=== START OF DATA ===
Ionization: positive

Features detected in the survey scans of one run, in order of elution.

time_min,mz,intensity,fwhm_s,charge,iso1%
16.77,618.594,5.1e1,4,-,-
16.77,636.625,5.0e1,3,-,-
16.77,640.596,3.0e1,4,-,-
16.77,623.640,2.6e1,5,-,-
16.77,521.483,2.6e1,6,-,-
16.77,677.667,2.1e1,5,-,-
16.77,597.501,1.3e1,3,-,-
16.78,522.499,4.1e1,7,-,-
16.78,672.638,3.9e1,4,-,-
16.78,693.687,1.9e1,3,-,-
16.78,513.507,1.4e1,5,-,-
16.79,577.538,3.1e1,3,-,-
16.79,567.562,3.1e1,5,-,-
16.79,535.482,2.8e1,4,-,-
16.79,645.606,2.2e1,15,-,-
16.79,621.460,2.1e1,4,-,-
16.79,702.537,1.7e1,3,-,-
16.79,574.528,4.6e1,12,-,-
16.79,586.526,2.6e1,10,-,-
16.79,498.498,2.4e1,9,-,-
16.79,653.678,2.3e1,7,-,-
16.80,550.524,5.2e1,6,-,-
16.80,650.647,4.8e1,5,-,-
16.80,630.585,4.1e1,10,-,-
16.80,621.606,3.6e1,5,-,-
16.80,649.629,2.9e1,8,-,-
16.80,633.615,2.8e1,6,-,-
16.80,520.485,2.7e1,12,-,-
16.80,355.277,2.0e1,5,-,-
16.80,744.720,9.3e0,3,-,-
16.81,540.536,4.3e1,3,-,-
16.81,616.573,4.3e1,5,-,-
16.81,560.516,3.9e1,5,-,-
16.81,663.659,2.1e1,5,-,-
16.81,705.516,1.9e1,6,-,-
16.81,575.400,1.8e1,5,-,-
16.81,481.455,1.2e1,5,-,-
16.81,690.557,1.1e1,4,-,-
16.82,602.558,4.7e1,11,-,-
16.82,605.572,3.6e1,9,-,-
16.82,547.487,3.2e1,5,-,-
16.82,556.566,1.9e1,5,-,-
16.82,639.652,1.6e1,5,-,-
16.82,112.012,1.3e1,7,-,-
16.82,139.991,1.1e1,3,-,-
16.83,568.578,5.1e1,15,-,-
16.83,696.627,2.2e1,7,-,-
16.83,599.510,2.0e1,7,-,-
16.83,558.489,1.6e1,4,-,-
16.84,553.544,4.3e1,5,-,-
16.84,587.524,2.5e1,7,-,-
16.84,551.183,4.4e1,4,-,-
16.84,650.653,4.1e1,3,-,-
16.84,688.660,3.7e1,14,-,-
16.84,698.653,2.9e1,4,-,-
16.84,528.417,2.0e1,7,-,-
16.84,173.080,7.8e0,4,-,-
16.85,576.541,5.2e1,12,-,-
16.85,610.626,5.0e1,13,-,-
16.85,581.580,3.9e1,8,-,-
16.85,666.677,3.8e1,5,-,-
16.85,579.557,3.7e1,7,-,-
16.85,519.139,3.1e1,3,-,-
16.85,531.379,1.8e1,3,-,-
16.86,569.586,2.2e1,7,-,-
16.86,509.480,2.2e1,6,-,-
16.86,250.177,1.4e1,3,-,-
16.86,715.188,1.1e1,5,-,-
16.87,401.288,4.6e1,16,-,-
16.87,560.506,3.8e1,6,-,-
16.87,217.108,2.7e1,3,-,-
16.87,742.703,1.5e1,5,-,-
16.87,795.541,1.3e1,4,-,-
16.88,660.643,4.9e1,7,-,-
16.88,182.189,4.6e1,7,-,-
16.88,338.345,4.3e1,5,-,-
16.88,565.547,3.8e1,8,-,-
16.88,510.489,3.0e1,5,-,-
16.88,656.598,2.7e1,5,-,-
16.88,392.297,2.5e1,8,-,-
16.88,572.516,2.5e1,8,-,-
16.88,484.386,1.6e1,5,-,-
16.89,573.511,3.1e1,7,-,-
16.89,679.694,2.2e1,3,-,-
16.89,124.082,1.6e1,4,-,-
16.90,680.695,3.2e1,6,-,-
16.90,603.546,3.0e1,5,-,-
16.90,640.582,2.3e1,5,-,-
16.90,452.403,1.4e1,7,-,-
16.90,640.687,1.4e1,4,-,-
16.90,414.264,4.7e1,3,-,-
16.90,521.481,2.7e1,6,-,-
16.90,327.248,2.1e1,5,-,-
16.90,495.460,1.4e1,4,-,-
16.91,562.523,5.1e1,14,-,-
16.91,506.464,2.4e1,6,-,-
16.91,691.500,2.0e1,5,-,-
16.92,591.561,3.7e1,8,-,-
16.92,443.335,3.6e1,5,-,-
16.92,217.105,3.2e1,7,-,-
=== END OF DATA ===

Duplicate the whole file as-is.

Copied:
Ionization: positive

Features detected in the survey scans of one run, in order of elution.

time_min,mz,intensity,fwhm_s,charge,iso1%
16.77,618.594,5.1e1,4,-,-
16.77,636.625,5.0e1,3,-,-
16.77,640.596,3.0e1,4,-,-
16.77,623.640,2.6e1,5,-,-
16.77,521.483,2.6e1,6,-,-
16.77,677.667,2.1e1,5,-,-
16.77,597.501,1.3e1,3,-,-
16.78,522.499,4.1e1,7,-,-
16.78,672.638,3.9e1,4,-,-
16.78,693.687,1.9e1,3,-,-
16.78,513.507,1.4e1,5,-,-
16.79,577.538,3.1e1,3,-,-
16.79,567.562,3.1e1,5,-,-
16.79,535.482,2.8e1,4,-,-
16.79,645.606,2.2e1,15,-,-
16.79,621.460,2.1e1,4,-,-
16.79,702.537,1.7e1,3,-,-
16.79,574.528,4.6e1,12,-,-
16.79,586.526,2.6e1,10,-,-
16.79,498.498,2.4e1,9,-,-
16.79,653.678,2.3e1,7,-,-
16.80,550.524,5.2e1,6,-,-
16.80,650.647,4.8e1,5,-,-
16.80,630.585,4.1e1,10,-,-
16.80,621.606,3.6e1,5,-,-
16.80,649.629,2.9e1,8,-,-
16.80,633.615,2.8e1,6,-,-
16.80,520.485,2.7e1,12,-,-
16.80,355.277,2.0e1,5,-,-
16.80,744.720,9.3e0,3,-,-
16.81,540.536,4.3e1,3,-,-
16.81,616.573,4.3e1,5,-,-
16.81,560.516,3.9e1,5,-,-
16.81,663.659,2.1e1,5,-,-
16.81,705.516,1.9e1,6,-,-
16.81,575.400,1.8e1,5,-,-
16.81,481.455,1.2e1,5,-,-
16.81,690.557,1.1e1,4,-,-
16.82,602.558,4.7e1,11,-,-
16.82,605.572,3.6e1,9,-,-
16.82,547.487,3.2e1,5,-,-
16.82,556.566,1.9e1,5,-,-
16.82,639.652,1.6e1,5,-,-
16.82,112.012,1.3e1,7,-,-
16.82,139.991,1.1e1,3,-,-
16.83,568.578,5.1e1,15,-,-
16.83,696.627,2.2e1,7,-,-
16.83,599.510,2.0e1,7,-,-
16.83,558.489,1.6e1,4,-,-
16.84,553.544,4.3e1,5,-,-
16.84,587.524,2.5e1,7,-,-
16.84,551.183,4.4e1,4,-,-
16.84,650.653,4.1e1,3,-,-
16.84,688.660,3.7e1,14,-,-
16.84,698.653,2.9e1,4,-,-
16.84,528.417,2.0e1,7,-,-
16.84,173.080,7.8e0,4,-,-
16.85,576.541,5.2e1,12,-,-
16.85,610.626,5.0e1,13,-,-
16.85,581.580,3.9e1,8,-,-
16.85,666.677,3.8e1,5,-,-
16.85,579.557,3.7e1,7,-,-
16.85,519.139,3.1e1,3,-,-
16.85,531.379,1.8e1,3,-,-
16.86,569.586,2.2e1,7,-,-
16.86,509.480,2.2e1,6,-,-
16.86,250.177,1.4e1,3,-,-
16.86,715.188,1.1e1,5,-,-
16.87,401.288,4.6e1,16,-,-
16.87,560.506,3.8e1,6,-,-
16.87,217.108,2.7e1,3,-,-
16.87,742.703,1.5e1,5,-,-
16.87,795.541,1.3e1,4,-,-
16.88,660.643,4.9e1,7,-,-
16.88,182.189,4.6e1,7,-,-
16.88,338.345,4.3e1,5,-,-
16.88,565.547,3.8e1,8,-,-
16.88,510.489,3.0e1,5,-,-
16.88,656.598,2.7e1,5,-,-
16.88,392.297,2.5e1,8,-,-
16.88,572.516,2.5e1,8,-,-
16.88,484.386,1.6e1,5,-,-
16.89,573.511,3.1e1,7,-,-
16.89,679.694,2.2e1,3,-,-
16.89,124.082,1.6e1,4,-,-
16.90,680.695,3.2e1,6,-,-
16.90,603.546,3.0e1,5,-,-
16.90,640.582,2.3e1,5,-,-
16.90,452.403,1.4e1,7,-,-
16.90,640.687,1.4e1,4,-,-
16.90,414.264,4.7e1,3,-,-
16.90,521.481,2.7e1,6,-,-
16.90,327.248,2.1e1,5,-,-
16.90,495.460,1.4e1,4,-,-
16.91,562.523,5.1e1,14,-,-
16.91,506.464,2.4e1,6,-,-
16.91,691.500,2.0e1,5,-,-
16.92,591.561,3.7e1,8,-,-
16.92,443.335,3.6e1,5,-,-
16.92,217.105,3.2e1,7,-,-